Phenological events triggers Sockeye Salmon migrations (photo credit: USFWS).
Phenology is the study of seasonal or periodic cycles in ecosystems. It is, essentially, “nature’s calendar.” For fish, phenology is often linked to timing of important life events such as spawning, migrations, and hatching. These events are triggered by non-biological factors like day length, temperature, and precipitation. If the timing of the main “cue” shifts, the alteration can have significant implications for the fish populations that have evolved to optimize the timing of their life events with that factor.
Many fall–spawning Pacific Salmon populations (Oncorhynchus spp.), for example, are beginning their freshwater migrations earlier than in the past (e.g. Kovach et al. 2015). This consistent trend across species and populations strongly suggests that a shared environmental driver (i.e., climate change) is responsible. Unfortunately, these altered behaviors can be maladaptive – Cooke et al. (2004) found that increased pre-spawn mortality rates – sometimes in excess of 90% – for several stocks of Fraser River sockeye salmon (Oncorhynchus nerka).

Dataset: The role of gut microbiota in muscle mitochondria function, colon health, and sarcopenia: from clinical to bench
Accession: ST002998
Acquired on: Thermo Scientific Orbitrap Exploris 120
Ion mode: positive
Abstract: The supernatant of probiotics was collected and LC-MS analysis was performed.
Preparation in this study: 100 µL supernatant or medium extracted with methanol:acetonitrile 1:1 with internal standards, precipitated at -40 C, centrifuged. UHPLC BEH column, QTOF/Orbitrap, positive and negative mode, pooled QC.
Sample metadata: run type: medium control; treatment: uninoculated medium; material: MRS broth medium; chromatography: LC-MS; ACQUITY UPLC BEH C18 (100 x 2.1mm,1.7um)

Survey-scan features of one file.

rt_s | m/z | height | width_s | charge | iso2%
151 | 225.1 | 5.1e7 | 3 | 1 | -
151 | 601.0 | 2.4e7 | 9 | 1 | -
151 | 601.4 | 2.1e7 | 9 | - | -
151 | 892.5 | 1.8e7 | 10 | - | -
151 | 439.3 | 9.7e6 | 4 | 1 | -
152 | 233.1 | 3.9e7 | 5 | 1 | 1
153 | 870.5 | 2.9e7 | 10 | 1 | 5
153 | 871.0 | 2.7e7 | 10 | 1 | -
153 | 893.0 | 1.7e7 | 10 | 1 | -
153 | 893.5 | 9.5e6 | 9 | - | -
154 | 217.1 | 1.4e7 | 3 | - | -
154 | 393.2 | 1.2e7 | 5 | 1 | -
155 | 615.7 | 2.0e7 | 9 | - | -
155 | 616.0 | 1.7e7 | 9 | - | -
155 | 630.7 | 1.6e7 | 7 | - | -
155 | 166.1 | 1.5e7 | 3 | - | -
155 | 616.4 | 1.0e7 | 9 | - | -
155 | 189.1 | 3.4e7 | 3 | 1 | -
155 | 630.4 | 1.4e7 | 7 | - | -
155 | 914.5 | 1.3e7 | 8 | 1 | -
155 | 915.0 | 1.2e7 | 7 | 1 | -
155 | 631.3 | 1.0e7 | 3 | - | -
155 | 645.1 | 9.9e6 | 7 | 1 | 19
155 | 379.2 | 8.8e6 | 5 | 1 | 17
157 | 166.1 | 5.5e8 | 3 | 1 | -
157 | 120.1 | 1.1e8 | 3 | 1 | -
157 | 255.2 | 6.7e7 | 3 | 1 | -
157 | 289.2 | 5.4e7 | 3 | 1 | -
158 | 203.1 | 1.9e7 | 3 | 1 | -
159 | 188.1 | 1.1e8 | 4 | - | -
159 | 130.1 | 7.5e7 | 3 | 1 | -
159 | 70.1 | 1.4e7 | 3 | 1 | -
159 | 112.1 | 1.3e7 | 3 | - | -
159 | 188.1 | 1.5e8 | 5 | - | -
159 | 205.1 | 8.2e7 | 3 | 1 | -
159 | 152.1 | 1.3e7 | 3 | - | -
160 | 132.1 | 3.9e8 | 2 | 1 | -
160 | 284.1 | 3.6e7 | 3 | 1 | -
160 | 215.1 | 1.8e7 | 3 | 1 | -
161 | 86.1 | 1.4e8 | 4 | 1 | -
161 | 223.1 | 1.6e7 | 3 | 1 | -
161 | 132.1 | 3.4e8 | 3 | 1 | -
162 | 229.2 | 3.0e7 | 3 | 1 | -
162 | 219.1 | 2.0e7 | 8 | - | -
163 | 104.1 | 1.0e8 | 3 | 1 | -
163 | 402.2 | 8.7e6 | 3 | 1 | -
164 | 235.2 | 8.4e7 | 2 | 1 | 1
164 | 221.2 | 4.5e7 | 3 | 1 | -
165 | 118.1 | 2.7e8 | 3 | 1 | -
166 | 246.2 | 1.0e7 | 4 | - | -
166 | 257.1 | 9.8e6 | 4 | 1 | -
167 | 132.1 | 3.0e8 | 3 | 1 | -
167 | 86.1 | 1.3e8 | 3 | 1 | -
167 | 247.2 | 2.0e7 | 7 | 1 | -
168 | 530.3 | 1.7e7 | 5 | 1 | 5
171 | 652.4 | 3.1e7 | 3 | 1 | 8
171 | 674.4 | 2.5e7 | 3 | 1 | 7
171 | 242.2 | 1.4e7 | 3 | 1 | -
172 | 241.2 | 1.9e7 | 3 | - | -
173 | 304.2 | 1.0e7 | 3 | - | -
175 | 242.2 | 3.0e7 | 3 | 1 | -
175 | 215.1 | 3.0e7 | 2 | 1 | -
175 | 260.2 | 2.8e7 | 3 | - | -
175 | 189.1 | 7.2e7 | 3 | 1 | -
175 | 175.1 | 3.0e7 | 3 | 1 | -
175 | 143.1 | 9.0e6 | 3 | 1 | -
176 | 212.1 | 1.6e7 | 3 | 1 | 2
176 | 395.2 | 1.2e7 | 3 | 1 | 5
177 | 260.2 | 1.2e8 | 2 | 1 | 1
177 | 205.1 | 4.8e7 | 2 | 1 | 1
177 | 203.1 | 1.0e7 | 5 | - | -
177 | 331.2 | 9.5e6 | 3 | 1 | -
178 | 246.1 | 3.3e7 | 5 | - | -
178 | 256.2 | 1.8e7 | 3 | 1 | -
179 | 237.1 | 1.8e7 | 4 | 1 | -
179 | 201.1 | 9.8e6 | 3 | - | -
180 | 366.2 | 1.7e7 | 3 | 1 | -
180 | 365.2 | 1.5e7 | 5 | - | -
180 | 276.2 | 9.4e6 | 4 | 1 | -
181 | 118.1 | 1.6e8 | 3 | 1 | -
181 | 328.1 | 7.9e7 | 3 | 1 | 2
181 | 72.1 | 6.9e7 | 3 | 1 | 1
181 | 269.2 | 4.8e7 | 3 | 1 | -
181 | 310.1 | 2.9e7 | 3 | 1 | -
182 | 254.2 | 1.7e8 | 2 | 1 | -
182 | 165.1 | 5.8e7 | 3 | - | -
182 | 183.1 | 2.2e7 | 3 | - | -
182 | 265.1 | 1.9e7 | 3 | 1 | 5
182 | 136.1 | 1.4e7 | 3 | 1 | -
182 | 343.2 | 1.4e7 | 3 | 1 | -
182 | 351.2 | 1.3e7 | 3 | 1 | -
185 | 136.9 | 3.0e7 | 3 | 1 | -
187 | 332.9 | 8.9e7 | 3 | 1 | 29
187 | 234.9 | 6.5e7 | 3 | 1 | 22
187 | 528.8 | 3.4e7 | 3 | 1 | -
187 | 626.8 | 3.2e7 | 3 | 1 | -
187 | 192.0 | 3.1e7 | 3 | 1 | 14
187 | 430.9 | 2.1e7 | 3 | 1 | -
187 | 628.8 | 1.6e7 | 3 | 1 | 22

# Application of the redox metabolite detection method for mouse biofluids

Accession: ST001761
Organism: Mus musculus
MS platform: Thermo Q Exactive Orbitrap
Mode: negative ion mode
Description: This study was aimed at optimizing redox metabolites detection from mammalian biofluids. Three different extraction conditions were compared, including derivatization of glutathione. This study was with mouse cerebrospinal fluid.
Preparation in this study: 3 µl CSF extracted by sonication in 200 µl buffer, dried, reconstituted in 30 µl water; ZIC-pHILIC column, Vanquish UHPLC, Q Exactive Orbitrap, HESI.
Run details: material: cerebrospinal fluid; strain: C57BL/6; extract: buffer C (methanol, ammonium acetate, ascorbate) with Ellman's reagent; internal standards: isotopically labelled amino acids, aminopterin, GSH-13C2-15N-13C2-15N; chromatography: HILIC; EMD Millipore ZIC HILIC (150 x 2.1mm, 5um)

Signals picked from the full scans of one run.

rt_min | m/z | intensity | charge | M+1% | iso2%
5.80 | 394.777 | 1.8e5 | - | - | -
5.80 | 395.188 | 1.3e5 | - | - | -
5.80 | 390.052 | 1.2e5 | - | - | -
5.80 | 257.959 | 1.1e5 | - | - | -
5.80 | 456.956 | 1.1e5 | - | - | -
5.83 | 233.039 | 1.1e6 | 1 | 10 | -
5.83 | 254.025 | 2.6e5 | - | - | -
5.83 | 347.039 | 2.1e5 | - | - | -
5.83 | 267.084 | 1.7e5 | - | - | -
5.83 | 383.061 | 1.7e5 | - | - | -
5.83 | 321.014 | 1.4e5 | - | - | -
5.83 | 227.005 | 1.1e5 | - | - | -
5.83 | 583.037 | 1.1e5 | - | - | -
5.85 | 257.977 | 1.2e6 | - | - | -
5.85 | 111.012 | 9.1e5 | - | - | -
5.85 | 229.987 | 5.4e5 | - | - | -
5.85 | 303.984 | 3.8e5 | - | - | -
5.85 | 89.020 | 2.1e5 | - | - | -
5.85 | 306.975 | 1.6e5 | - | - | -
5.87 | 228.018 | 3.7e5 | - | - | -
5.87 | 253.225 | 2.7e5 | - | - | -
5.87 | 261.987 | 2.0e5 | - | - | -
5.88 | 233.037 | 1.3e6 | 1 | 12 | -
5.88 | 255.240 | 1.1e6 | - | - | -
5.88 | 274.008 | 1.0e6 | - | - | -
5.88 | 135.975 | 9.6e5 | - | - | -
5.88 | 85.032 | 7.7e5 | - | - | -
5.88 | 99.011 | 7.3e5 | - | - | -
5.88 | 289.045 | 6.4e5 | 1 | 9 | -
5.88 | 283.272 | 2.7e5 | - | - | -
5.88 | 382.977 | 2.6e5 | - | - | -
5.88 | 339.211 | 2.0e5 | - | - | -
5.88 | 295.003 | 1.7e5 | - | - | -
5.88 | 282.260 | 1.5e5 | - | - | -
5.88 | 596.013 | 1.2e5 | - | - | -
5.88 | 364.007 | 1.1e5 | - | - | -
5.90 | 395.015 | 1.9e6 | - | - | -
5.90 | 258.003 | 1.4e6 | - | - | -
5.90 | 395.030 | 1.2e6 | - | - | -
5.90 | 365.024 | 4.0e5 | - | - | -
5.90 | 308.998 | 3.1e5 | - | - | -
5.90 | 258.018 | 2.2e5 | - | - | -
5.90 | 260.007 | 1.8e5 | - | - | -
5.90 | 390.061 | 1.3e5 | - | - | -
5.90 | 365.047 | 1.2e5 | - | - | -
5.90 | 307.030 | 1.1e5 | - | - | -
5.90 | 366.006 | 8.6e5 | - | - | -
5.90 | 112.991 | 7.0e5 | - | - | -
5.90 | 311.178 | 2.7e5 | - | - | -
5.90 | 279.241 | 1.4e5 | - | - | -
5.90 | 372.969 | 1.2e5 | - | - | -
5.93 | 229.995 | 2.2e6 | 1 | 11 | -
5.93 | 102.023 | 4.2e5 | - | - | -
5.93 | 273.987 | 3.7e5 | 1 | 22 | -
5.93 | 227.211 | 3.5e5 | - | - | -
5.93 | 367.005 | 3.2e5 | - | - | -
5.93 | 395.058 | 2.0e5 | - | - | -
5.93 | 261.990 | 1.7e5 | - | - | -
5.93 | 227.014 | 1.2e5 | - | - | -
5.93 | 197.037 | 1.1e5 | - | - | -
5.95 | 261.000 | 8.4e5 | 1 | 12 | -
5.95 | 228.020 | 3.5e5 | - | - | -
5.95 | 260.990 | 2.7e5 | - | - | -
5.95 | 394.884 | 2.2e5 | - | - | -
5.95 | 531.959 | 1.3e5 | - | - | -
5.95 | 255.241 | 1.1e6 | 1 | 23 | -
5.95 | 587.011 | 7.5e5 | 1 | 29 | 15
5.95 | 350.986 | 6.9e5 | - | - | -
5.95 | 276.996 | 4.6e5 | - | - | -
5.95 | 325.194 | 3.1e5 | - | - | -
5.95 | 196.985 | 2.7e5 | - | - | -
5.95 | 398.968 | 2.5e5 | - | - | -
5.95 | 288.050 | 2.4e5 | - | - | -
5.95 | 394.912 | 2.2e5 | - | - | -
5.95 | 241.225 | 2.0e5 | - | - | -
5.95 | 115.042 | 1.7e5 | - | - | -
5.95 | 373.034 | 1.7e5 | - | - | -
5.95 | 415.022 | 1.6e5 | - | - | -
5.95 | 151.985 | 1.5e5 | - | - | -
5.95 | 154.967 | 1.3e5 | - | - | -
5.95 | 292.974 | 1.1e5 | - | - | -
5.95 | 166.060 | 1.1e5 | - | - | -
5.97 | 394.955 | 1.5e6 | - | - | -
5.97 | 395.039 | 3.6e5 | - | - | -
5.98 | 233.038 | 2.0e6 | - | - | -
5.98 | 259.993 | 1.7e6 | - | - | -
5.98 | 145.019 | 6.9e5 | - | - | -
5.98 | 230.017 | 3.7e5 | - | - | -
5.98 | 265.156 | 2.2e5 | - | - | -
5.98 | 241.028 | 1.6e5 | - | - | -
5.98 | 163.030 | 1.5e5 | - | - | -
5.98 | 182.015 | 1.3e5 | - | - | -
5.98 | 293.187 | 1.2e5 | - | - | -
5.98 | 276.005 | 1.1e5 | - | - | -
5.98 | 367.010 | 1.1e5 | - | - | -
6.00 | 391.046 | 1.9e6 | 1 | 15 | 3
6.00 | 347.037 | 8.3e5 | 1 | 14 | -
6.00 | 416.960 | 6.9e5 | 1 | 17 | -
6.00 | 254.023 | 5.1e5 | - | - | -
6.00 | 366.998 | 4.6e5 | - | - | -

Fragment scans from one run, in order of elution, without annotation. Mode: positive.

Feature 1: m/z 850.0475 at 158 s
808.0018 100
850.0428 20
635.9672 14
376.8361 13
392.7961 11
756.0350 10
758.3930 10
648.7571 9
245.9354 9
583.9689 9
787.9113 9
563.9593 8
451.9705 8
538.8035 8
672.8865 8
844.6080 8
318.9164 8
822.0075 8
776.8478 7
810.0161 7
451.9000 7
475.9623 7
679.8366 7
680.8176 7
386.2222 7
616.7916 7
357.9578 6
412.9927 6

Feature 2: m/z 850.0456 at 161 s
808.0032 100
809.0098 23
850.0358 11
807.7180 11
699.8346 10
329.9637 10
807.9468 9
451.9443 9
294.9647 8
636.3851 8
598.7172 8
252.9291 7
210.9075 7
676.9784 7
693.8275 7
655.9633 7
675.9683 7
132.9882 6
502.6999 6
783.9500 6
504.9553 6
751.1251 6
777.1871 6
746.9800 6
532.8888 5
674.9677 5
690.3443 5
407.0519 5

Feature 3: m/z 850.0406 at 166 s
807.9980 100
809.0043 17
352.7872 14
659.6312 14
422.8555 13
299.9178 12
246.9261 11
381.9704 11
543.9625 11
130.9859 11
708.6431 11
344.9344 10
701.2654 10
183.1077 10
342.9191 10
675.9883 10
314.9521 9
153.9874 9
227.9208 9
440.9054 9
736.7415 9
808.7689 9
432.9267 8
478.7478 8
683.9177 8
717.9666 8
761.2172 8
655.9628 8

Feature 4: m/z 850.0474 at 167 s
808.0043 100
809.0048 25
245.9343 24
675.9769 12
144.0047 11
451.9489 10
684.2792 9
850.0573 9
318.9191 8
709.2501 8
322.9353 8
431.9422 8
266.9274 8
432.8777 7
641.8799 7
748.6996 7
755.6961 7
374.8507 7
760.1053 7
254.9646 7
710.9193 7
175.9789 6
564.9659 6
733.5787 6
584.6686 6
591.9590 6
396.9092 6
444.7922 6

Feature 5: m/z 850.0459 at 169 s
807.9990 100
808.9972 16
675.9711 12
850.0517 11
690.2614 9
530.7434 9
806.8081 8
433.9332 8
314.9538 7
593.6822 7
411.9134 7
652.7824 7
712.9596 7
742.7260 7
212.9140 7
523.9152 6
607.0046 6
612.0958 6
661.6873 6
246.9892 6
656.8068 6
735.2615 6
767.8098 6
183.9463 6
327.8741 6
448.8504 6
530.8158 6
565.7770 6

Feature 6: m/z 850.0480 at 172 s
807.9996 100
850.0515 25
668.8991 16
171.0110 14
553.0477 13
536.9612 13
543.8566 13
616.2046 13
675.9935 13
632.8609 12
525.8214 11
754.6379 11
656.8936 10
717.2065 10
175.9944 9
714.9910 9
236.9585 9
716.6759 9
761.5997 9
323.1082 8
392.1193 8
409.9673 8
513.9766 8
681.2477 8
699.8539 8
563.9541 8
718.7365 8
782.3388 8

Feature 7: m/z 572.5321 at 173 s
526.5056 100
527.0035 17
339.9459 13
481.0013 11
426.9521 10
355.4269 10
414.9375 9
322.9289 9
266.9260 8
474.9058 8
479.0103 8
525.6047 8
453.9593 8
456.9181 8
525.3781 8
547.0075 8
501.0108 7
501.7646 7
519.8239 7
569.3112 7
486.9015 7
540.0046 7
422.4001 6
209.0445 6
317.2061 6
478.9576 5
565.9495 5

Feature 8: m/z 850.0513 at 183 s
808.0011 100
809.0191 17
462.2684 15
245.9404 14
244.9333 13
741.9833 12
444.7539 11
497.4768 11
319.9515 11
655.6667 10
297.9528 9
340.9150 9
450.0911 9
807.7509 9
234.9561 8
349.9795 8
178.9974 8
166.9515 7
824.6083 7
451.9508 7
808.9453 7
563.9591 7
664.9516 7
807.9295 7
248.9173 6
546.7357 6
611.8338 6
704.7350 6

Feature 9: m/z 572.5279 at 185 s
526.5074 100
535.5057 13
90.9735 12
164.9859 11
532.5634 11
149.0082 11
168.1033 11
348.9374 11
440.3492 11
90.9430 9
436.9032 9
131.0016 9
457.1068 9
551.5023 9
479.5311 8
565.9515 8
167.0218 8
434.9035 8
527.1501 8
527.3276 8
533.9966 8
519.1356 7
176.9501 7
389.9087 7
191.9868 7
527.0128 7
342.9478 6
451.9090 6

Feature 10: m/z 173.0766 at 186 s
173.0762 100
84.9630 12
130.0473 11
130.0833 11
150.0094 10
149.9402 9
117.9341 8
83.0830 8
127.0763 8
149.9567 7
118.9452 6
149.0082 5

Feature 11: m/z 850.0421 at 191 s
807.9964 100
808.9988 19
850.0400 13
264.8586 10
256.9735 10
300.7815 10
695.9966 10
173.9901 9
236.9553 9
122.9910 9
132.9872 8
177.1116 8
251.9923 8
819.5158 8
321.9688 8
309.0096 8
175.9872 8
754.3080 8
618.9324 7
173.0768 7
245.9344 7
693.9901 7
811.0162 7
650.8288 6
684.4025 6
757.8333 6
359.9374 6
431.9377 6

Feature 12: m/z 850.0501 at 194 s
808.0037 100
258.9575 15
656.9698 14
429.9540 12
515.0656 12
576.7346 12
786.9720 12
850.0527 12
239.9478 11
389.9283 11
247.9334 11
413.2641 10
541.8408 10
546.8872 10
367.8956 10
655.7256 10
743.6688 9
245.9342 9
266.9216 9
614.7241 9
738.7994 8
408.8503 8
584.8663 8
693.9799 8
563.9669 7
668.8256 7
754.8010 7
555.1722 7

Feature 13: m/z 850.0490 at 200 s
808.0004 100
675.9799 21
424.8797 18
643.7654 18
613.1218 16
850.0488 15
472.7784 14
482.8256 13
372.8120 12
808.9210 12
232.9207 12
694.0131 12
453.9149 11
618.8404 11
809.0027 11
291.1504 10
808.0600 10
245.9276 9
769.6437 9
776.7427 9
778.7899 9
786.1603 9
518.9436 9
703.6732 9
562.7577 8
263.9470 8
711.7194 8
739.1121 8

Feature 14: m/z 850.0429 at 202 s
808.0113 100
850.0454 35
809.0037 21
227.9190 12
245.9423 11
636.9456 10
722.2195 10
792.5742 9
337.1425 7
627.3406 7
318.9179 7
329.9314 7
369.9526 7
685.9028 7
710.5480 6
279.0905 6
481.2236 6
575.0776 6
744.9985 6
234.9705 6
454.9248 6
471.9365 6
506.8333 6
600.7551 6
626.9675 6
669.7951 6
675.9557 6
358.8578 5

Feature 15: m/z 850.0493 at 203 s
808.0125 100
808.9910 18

Cooke, S.J., Hinch, S.G., Farrell, A.P., F., L.M., Jones, S.R.M., Macdonald, J.S., Patterson, D.A., Healey, M.C., Van Der Kraak, G., 2004. Abnormal Migration Timing and High en route Mortality of Sockeye Salmon in the Fraser River, British Columbia. Fisheries 29, 22–33. doi:10.1577/1548-8446(2004)29
Kovach, R.P., Ellison, S.C., Pyare, S., Tallmon, D.A., 2015. Temporal patterns in adult salmon migration timing across southeast Alaska. Glob. Chang. Biol. 21, 1821–1833. doi:10.1111/gcb.12829